Holocaust talk at Brasenose


EVA CLARKE, a Holocaust survivor, visited Oxford last Friday evening to talk to Brasenose’s Ashmole Society about her family’s experiences in Nazi-occupied Europe.

Mrs Clarke spoke to a packed audience of 120 students, tutors and university staff in Brasenose’s ante-chapel.  Andrew Smith, Labour MP for Oxford East, also attended. The event was held in conjunction with the Holocaust Educational Trust to commemorate Holocaust Memorial Week.

Clarke, 67, was born on April 29th 1945 as her mother, Anka, travelled to Mauthausen concentration camp from Auschwitz. Her father, Bernd, had already been murdered at Auschwitz in January that year.

Describing her mother’s recollections of arriving at Auschwitz in September 1944, “She saw the chimneys spouting the smoke and fire” she said. “It must have looked like hell”.

Anka had given birth to Eva’s brother in February, but the baby had died from pneumonia two months later. Eva said “I owe my life to him.”

“Had my mother arrived at Auschwitz camp holding my brother in her arms, she would have been sent to the gas chambers straightaway.

“But because she arrived in Auschwitz alone, and although she was pregnant with me, nobody knew, so she lived to see another day.”

Shortly before giving birth to Eva, Anka was moved across Europe on a three week train journey. “It was filthy, there was no food and barely any water,” Eva said. “By the time they arrived, my mother was nine months pregnant and she weighed five stone. She was a scarcely living pregnant skeleton.”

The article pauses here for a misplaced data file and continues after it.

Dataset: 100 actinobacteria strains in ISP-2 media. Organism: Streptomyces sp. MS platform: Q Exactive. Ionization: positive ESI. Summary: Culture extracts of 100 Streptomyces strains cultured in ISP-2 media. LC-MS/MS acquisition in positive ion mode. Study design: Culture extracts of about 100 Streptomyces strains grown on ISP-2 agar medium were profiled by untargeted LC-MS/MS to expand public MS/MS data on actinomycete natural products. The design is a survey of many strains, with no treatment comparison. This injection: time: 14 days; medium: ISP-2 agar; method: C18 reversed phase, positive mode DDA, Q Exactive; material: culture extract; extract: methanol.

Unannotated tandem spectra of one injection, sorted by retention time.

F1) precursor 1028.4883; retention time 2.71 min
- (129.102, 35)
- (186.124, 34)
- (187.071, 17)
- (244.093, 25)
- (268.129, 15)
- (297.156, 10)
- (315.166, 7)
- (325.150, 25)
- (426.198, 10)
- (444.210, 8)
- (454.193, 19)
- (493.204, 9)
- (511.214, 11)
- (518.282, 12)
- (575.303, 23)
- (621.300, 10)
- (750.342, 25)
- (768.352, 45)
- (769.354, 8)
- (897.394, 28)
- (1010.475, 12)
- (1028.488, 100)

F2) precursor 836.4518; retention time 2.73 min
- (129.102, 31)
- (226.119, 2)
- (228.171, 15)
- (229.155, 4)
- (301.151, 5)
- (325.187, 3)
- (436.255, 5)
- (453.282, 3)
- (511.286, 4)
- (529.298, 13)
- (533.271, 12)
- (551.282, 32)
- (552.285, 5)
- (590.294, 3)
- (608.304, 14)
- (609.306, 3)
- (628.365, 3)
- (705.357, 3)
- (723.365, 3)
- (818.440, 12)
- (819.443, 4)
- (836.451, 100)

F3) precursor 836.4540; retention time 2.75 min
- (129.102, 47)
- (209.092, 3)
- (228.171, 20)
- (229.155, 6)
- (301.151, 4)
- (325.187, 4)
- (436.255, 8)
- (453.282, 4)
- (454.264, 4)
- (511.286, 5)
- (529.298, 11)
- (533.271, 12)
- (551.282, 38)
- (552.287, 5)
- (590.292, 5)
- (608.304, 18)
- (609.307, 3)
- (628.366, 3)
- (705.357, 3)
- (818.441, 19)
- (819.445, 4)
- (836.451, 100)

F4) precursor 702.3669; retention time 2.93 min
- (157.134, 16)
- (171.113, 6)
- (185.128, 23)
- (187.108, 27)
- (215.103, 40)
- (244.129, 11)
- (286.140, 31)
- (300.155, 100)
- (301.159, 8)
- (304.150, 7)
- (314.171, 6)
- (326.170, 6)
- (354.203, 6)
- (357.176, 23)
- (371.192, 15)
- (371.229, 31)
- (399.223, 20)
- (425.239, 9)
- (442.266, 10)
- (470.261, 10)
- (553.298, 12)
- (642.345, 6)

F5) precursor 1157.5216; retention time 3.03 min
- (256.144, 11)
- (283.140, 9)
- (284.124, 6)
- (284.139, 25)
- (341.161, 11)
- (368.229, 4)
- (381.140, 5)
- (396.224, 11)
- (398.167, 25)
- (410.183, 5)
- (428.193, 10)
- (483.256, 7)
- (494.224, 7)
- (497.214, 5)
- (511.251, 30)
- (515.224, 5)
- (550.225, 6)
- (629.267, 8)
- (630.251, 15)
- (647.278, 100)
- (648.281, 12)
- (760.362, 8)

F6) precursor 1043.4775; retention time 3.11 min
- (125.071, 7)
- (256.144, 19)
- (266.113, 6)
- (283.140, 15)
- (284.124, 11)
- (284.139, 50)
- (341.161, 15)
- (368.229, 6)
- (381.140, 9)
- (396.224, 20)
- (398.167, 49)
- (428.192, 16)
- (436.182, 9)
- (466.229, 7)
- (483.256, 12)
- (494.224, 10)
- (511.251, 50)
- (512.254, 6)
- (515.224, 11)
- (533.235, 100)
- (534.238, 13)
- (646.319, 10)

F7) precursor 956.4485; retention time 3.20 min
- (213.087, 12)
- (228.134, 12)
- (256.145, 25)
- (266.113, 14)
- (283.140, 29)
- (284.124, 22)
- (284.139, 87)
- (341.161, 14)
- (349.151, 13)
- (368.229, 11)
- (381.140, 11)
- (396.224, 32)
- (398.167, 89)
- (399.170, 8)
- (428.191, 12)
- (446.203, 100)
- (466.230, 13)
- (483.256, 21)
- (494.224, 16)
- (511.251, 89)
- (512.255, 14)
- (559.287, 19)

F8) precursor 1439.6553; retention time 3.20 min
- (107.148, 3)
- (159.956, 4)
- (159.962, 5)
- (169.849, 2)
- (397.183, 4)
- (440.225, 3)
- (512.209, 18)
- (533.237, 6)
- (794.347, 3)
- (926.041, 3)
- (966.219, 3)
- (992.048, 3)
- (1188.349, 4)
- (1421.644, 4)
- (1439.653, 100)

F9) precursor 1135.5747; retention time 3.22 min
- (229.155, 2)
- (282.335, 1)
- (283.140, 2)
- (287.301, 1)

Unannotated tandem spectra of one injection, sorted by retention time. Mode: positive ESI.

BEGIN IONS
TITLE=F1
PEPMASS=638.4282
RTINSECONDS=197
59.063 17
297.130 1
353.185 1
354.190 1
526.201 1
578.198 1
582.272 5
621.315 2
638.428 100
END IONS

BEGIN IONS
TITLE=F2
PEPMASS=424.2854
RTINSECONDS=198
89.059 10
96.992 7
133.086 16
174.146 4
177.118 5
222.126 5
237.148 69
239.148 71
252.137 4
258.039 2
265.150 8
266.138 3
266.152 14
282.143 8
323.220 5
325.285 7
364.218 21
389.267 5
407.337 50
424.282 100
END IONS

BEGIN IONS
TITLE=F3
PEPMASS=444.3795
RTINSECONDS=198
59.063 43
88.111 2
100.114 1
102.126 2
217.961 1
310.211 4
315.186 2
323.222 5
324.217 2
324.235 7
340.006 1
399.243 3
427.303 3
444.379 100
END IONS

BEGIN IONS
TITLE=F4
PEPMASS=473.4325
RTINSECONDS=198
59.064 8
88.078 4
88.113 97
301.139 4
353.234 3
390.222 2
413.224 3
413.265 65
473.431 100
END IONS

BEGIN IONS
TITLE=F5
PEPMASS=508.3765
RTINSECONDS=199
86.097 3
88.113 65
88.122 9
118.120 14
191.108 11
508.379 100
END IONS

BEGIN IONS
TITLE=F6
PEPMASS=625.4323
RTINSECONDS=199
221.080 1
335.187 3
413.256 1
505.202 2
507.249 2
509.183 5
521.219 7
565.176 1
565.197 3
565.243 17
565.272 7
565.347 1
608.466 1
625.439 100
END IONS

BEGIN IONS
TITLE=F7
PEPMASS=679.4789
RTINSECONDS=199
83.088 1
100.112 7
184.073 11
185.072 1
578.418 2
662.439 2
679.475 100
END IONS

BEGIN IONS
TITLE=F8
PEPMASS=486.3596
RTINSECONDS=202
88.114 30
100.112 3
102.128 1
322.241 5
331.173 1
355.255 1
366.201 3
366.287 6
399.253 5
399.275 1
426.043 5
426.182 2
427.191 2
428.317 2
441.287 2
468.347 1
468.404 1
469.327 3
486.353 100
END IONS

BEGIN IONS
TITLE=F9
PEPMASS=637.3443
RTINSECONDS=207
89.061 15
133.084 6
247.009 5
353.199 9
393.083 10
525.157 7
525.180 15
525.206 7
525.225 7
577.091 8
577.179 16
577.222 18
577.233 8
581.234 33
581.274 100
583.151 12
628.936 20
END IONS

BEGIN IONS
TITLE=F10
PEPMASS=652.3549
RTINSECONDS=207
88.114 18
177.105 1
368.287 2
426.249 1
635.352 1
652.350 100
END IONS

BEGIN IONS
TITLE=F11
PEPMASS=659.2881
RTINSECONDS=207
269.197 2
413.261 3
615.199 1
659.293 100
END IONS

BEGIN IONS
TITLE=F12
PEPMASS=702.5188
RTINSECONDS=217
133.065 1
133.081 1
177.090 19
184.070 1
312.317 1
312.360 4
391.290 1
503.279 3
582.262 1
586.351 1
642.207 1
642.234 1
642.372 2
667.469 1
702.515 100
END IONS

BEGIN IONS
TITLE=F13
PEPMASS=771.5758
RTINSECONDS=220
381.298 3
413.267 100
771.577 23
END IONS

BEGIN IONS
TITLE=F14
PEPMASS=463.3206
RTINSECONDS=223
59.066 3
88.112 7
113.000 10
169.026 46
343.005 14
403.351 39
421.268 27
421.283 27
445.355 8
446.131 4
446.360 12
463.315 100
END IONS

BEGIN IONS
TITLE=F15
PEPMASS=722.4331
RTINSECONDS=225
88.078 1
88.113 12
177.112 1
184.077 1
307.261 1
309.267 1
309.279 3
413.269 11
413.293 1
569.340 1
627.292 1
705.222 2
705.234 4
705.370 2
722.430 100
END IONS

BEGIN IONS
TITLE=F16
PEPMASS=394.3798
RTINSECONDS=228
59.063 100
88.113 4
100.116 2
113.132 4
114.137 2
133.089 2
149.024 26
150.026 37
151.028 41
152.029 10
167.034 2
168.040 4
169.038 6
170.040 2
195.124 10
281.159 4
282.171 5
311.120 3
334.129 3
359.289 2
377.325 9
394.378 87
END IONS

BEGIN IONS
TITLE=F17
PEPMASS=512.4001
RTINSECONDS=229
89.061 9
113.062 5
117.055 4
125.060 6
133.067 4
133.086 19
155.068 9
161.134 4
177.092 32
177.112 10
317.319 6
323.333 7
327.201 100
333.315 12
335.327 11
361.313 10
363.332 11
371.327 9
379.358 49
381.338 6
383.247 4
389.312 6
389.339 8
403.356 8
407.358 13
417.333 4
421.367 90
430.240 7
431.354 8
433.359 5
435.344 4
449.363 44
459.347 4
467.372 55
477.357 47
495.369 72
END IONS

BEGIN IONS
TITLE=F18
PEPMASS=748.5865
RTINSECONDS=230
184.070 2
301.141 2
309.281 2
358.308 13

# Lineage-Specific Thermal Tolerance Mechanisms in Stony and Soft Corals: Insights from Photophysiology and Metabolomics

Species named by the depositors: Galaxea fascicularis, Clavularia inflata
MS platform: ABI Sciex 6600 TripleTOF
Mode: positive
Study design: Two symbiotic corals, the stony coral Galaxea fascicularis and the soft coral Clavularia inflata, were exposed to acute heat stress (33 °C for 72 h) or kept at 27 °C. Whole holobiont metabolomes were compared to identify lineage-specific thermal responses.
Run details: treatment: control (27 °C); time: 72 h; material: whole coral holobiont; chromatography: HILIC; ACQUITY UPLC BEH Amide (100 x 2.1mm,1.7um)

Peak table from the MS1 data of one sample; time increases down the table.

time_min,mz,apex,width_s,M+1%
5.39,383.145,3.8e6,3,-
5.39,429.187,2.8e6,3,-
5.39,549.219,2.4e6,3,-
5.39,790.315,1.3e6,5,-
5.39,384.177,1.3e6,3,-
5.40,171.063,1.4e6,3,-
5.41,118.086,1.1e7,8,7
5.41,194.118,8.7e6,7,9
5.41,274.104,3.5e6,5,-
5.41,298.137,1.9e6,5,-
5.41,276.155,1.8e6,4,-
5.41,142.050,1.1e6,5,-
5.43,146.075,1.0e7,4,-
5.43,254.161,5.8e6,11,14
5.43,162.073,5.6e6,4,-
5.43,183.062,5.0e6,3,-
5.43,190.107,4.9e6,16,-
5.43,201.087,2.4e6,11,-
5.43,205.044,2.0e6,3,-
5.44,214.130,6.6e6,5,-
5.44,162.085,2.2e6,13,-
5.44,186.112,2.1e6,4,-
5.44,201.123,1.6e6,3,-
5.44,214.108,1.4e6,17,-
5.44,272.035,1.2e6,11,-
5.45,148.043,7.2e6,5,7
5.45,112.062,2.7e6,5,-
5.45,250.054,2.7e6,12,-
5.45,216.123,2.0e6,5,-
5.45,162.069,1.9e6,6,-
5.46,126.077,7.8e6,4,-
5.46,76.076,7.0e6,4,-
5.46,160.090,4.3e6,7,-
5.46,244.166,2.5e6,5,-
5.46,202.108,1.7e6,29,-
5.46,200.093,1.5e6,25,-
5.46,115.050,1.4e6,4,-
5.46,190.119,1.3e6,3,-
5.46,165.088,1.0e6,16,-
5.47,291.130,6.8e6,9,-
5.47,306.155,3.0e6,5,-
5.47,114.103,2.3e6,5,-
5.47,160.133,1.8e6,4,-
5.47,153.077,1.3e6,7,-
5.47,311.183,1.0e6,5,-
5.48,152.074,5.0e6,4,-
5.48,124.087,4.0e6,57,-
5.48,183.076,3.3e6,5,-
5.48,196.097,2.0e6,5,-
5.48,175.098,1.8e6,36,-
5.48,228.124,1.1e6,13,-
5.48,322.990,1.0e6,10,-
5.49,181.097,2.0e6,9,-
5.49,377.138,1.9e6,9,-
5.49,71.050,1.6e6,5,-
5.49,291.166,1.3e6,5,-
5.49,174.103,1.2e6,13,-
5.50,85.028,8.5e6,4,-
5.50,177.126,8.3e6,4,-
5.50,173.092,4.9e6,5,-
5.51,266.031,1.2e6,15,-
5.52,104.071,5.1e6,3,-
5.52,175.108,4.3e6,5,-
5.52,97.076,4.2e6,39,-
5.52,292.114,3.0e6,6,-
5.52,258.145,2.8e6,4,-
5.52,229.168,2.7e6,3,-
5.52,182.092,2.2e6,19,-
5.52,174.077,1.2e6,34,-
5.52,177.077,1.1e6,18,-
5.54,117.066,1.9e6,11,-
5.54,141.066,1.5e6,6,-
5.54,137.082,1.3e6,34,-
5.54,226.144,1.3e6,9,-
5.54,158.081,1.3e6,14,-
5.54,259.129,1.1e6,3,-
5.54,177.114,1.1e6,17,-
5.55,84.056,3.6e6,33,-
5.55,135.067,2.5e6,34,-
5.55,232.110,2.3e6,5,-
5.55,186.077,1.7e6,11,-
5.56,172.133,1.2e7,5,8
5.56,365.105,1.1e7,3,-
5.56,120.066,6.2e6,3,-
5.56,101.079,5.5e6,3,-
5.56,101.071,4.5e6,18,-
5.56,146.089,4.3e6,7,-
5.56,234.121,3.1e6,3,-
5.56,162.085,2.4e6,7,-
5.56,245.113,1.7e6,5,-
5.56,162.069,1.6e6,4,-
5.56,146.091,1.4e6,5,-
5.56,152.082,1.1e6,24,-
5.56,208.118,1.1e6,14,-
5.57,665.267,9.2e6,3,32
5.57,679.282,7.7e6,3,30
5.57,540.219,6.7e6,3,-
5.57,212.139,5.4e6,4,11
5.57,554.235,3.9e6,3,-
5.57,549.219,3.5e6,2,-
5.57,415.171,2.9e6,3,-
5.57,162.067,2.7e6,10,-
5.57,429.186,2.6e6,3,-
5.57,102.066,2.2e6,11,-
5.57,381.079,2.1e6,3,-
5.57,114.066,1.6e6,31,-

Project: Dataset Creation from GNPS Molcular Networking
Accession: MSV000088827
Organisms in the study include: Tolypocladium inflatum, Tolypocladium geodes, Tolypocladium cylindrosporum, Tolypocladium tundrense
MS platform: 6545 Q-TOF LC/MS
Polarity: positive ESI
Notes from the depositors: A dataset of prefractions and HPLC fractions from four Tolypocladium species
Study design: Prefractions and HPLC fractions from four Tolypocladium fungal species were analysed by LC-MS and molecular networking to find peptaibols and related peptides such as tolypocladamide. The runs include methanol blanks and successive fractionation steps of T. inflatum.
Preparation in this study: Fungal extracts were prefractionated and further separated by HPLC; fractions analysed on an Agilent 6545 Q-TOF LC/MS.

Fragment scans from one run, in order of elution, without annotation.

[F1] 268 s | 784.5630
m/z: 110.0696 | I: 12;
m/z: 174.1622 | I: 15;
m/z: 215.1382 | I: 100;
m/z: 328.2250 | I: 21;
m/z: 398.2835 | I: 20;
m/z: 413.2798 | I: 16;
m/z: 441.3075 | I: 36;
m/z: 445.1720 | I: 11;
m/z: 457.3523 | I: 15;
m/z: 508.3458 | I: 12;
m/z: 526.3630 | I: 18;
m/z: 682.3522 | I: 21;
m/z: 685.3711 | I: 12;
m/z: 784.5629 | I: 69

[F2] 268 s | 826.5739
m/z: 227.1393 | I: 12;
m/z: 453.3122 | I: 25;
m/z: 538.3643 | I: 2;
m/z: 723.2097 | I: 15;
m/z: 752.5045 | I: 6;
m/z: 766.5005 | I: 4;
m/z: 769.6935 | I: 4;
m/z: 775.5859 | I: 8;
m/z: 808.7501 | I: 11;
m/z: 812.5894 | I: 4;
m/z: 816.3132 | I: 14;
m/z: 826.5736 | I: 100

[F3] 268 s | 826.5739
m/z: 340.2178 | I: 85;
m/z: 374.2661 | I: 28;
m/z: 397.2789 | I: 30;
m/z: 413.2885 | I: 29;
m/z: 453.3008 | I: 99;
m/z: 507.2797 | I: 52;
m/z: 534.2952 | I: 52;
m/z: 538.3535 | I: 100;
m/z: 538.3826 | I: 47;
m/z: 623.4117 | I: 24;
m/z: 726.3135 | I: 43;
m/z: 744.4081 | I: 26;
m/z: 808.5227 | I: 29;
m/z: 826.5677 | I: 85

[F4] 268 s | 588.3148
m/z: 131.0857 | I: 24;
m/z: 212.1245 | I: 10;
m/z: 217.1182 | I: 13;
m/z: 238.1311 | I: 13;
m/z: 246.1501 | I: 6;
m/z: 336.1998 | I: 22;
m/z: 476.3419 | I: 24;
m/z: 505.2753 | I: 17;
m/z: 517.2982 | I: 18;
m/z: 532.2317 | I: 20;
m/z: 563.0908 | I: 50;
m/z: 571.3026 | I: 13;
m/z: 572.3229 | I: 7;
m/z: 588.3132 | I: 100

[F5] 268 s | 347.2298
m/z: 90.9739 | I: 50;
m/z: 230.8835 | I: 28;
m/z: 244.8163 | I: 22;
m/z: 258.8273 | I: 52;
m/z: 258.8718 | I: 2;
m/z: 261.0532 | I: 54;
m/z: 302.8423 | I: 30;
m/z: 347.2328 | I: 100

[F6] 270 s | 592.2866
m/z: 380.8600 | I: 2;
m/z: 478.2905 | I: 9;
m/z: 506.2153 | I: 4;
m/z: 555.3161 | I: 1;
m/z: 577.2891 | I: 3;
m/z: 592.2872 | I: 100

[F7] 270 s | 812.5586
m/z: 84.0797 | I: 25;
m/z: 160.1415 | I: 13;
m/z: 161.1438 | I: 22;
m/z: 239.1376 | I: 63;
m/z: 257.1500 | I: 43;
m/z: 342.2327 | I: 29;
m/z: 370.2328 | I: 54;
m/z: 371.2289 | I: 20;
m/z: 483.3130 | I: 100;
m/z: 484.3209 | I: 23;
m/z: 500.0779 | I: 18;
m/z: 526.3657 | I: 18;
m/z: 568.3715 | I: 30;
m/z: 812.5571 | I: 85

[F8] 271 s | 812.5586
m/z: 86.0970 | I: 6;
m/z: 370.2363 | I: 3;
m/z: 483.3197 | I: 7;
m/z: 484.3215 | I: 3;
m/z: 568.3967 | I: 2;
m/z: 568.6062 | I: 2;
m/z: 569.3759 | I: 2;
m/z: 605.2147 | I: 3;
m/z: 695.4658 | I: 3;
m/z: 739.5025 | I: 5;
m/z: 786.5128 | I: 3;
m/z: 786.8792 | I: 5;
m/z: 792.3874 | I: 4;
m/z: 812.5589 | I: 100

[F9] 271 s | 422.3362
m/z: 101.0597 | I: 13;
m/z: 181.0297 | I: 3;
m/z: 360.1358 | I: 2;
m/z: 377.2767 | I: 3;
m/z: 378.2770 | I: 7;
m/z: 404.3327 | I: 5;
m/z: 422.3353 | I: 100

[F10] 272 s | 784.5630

During the question and answer session a graduate student at Queen’s provoked the ire of the audience when he suggested that “there were no death camps outside of Poland”.

Andrew Smith described meeting Clarke as “humbling”. It was “immensely moving” he said, “to hear of her family’s dreadful experiences of the Holocaust, to learn about her mother’s suffering and bravery, and the extraordinary story of her birth at the Mauthausen Concentration Camp.”

“As a society, and as individuals, we must do everything we can to remember and commemorate the people who died, and to try to ensure the lessons of the Holocaust are learnt.  It was very heartening to see so many students come along to hear Eva’s presentation, and clear from their reactions that it had enormous impact.”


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